Cognitive Skills Development To Boost Your Child’s Life Long Success

A child’s ability to succeed at school academically and socially has been studied for many years – many academics, and I have to agree, feel that with the right support and development every child has the potential to achieve more. The age old debate of nature versus nurture still continues to haunt us but yes there are limitations based on physiology and genetics but with the right support the elastic nature of the brain is truly remarkable.

Schools are being held accountable for their students’ academic performance which has led to further focus on the diverse set of skills and attributes that indicate a child’s future performance – academically that is. When is a child ready to start school? What foundational skills are required? There are factors such as where in the social ladder the child comes from which also play a part – with the gap between children from higher and lower income families widening. You could even argue that a child’s readiness at the start of school impacts his or her learning and academic performance into their teens and ultimately effects their employment potential.

Some academics conclude that basic literacy and numeracy skills are predictors of success while others feel more directly teaching preschool subjects to build skills in particular domains help. Preschool years are critical in a child’s development of mental processes from memory, focus, and problem solving. Those who come underprivileged background generally are behind in the development of these building blocks putting them at a distinct disadvantage when moving to higher level work.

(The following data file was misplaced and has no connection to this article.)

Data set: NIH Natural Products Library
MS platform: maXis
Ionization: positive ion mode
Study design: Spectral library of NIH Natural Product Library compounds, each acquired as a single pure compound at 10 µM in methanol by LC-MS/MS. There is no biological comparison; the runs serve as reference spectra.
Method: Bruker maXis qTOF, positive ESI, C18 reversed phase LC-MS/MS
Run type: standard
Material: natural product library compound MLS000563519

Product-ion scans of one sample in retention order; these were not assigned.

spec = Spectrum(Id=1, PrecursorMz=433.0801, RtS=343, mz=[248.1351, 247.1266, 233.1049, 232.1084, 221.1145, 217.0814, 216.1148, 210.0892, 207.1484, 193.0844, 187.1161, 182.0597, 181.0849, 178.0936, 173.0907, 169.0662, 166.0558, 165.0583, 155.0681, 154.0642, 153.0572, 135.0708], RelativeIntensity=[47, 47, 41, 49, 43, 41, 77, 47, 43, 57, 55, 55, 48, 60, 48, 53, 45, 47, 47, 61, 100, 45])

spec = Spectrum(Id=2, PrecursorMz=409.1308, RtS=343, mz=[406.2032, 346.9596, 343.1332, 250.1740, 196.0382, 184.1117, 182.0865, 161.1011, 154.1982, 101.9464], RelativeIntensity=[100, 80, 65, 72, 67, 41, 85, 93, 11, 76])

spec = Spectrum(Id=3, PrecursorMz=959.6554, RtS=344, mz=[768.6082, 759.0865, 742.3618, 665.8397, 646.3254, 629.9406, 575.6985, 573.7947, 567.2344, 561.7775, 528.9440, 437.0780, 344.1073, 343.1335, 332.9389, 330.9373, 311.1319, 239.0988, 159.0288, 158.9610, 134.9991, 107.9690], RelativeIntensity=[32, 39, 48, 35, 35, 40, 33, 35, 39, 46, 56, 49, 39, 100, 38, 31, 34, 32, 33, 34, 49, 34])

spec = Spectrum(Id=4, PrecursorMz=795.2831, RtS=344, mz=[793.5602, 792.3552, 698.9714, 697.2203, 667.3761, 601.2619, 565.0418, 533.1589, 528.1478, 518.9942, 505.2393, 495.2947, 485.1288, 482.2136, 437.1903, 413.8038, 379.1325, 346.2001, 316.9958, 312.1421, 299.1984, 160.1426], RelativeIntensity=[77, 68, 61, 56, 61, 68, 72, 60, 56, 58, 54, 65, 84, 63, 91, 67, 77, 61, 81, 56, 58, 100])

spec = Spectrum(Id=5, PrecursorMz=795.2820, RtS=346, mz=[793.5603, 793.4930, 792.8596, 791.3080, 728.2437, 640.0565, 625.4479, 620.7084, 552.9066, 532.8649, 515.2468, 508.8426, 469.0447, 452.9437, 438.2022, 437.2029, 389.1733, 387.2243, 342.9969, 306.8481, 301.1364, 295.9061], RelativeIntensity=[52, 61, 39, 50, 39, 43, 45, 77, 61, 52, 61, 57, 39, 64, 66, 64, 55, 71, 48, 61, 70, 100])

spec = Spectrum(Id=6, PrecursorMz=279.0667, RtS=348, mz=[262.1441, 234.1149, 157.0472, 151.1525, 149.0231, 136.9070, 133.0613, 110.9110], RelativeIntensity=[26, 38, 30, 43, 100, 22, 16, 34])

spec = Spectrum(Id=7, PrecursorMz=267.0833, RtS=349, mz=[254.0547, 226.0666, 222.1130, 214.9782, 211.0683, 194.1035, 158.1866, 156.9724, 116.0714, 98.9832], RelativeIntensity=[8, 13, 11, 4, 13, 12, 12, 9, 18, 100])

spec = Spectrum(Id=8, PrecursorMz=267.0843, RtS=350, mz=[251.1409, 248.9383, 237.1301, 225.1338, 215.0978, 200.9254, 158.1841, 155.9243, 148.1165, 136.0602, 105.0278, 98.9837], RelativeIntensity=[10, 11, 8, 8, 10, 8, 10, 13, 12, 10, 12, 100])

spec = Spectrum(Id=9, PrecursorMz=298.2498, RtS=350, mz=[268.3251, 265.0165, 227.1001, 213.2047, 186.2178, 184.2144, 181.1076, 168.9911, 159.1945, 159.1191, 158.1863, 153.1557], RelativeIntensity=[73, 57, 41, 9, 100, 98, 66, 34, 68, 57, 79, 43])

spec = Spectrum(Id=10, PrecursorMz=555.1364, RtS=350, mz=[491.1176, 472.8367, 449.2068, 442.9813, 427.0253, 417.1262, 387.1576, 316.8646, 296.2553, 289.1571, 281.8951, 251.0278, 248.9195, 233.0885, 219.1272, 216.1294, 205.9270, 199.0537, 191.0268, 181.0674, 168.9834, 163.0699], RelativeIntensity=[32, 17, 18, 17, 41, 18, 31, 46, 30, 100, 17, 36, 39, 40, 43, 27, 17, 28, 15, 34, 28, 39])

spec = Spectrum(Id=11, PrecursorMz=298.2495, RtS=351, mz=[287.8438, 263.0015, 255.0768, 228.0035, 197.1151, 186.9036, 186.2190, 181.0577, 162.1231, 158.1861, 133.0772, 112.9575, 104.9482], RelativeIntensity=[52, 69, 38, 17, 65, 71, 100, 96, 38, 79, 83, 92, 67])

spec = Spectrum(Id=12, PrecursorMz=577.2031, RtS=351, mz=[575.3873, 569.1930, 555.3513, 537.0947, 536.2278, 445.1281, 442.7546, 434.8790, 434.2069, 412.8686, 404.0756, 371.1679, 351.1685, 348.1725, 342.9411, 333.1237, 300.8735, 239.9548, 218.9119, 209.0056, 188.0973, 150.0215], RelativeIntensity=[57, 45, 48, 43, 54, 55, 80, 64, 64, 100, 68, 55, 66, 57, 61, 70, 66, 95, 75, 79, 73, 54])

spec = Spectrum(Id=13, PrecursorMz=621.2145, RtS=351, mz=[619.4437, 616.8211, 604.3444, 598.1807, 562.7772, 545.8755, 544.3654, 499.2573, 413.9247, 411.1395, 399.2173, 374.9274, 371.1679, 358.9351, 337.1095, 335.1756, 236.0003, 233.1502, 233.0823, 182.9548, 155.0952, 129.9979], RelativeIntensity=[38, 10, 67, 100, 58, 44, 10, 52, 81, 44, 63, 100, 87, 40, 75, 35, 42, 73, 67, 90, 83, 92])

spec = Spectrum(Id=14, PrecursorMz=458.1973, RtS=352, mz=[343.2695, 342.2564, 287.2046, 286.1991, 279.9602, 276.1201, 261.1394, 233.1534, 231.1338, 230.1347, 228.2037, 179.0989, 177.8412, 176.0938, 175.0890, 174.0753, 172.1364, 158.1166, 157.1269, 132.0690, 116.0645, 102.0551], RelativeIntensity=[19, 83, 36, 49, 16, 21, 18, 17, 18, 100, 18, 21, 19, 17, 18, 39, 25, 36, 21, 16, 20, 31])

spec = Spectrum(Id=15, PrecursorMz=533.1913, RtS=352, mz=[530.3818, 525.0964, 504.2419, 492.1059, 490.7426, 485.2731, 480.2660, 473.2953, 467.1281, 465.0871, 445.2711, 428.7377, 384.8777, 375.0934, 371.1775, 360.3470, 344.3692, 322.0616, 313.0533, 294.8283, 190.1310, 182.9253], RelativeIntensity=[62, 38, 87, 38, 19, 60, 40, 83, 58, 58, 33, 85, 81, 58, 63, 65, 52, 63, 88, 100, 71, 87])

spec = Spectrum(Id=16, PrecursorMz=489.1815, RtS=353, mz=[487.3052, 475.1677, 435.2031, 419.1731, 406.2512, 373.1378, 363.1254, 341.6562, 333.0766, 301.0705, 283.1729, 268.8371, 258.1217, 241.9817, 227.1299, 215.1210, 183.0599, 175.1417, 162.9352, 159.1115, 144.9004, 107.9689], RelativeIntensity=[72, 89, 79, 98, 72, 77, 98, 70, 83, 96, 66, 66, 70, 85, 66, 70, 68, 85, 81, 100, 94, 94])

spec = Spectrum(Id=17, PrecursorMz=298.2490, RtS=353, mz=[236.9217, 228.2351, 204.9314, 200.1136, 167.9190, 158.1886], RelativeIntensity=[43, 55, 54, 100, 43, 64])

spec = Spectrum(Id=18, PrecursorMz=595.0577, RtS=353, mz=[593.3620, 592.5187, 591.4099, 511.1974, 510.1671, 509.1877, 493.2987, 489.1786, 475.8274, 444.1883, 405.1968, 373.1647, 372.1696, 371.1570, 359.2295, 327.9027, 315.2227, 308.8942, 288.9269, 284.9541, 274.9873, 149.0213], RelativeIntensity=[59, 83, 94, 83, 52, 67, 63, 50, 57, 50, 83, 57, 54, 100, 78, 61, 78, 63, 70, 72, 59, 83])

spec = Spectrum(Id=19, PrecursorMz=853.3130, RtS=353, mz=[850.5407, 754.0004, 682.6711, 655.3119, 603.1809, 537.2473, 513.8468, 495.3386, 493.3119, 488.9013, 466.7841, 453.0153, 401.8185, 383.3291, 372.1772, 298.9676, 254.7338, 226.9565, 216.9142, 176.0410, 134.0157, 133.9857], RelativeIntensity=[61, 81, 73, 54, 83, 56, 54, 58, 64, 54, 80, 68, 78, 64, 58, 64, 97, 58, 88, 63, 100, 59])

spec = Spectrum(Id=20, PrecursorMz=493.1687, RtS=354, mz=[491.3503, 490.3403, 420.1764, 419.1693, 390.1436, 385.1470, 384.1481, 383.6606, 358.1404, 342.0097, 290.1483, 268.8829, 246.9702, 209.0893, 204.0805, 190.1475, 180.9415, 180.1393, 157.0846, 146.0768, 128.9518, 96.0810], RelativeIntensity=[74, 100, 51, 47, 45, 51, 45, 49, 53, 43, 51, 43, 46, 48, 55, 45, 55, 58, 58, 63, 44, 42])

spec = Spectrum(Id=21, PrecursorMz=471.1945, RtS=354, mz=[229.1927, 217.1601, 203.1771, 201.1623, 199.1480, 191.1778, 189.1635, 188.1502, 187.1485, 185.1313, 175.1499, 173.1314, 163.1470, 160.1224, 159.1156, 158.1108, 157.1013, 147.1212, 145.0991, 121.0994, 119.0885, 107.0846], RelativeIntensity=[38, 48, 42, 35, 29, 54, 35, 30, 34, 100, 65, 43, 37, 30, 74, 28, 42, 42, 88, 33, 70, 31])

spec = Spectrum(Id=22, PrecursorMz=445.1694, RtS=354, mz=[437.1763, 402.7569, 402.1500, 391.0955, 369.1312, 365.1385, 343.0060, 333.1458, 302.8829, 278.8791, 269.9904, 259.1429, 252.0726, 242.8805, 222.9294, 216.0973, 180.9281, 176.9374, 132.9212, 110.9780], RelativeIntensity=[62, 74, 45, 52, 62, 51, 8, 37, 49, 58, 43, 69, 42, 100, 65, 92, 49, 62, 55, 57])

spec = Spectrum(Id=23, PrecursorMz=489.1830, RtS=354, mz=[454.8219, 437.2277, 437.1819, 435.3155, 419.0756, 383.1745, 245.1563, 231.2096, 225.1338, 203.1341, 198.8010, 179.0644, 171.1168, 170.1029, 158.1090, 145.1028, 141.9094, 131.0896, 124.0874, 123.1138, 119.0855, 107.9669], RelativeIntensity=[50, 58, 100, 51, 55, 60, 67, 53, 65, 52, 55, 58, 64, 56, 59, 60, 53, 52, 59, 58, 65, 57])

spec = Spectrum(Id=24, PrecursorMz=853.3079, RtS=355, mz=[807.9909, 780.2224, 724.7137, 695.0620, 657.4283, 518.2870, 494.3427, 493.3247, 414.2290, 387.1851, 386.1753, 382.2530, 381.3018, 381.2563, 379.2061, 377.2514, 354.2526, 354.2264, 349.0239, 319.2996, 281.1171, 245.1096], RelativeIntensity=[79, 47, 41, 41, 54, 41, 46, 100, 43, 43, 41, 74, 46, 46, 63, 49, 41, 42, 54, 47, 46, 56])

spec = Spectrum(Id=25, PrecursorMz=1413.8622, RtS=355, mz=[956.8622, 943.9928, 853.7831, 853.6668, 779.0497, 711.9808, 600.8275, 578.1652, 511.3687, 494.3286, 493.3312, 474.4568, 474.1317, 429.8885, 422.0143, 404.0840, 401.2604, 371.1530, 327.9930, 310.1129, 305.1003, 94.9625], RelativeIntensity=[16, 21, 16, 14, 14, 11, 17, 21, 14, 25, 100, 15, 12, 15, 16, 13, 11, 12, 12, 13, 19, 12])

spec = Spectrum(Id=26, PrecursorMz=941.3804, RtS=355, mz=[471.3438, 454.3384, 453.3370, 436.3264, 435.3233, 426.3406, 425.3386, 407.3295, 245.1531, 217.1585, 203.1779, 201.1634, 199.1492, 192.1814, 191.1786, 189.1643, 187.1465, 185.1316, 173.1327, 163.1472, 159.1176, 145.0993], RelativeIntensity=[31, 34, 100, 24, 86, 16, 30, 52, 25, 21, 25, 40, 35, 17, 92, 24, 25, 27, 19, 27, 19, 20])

Without the building blocks of memory, focus, and problem solving it becomes more difficult to build other knowledge whatever the domain. If we take the four pillars below as key indicators of future ability to gain knowledge then by setting and focusing on these as precursors to school readiness will allow children to quickly catch in foundational domain specific knowledge such as literacy and numeracy skills.

Cognitive Ability Skills
Four pillars of cognitive Ability

The contributions of different cognitive skills in academic achievement has been identified as major factors to predict ability and growth in emergent literacy and numeracy skills. So it seems and would make sense that by developing executive functions of the brain domain specific achievement is would positively be impacted.

There are so many factors in determining how a child’s cognitive development is impacted during the early years but if a more structured and explicit approach was taken – it may be possible that the tools building blocks of learning can be developed and used helping the individual perform at a higher level for the rest of his or her life.

Some simple ways of measuring and potentially even developing some of these general cognitive abilities:

  1. Repeating a set of words or letters backwards
  2. Jigsaws / small puzzles
  3. Basic problem solving tasks
  4. Card games – Snap, Pairs, Crazy 8, Black Jack etc..
  5. Word connection games, verbal and visual
  6. Alphabet Soup
  7. Dot to Dot

What is probably the most important thing is to engage your child with new and interesting objects and set challenges for them so they have to use their cognitive functions from an early age – in this way they won’t only be ready for school but they will be equipped with the building blocks – foundational abilities – that allow learning to take place.

The CAT4 Reveal’s Your Child’s Hidden Potential

What is the CAT4 used for?

A cat hiding in the bushes which signifies the hidden skills that children have.
Hidden cognitive skills lie dormant until triggered !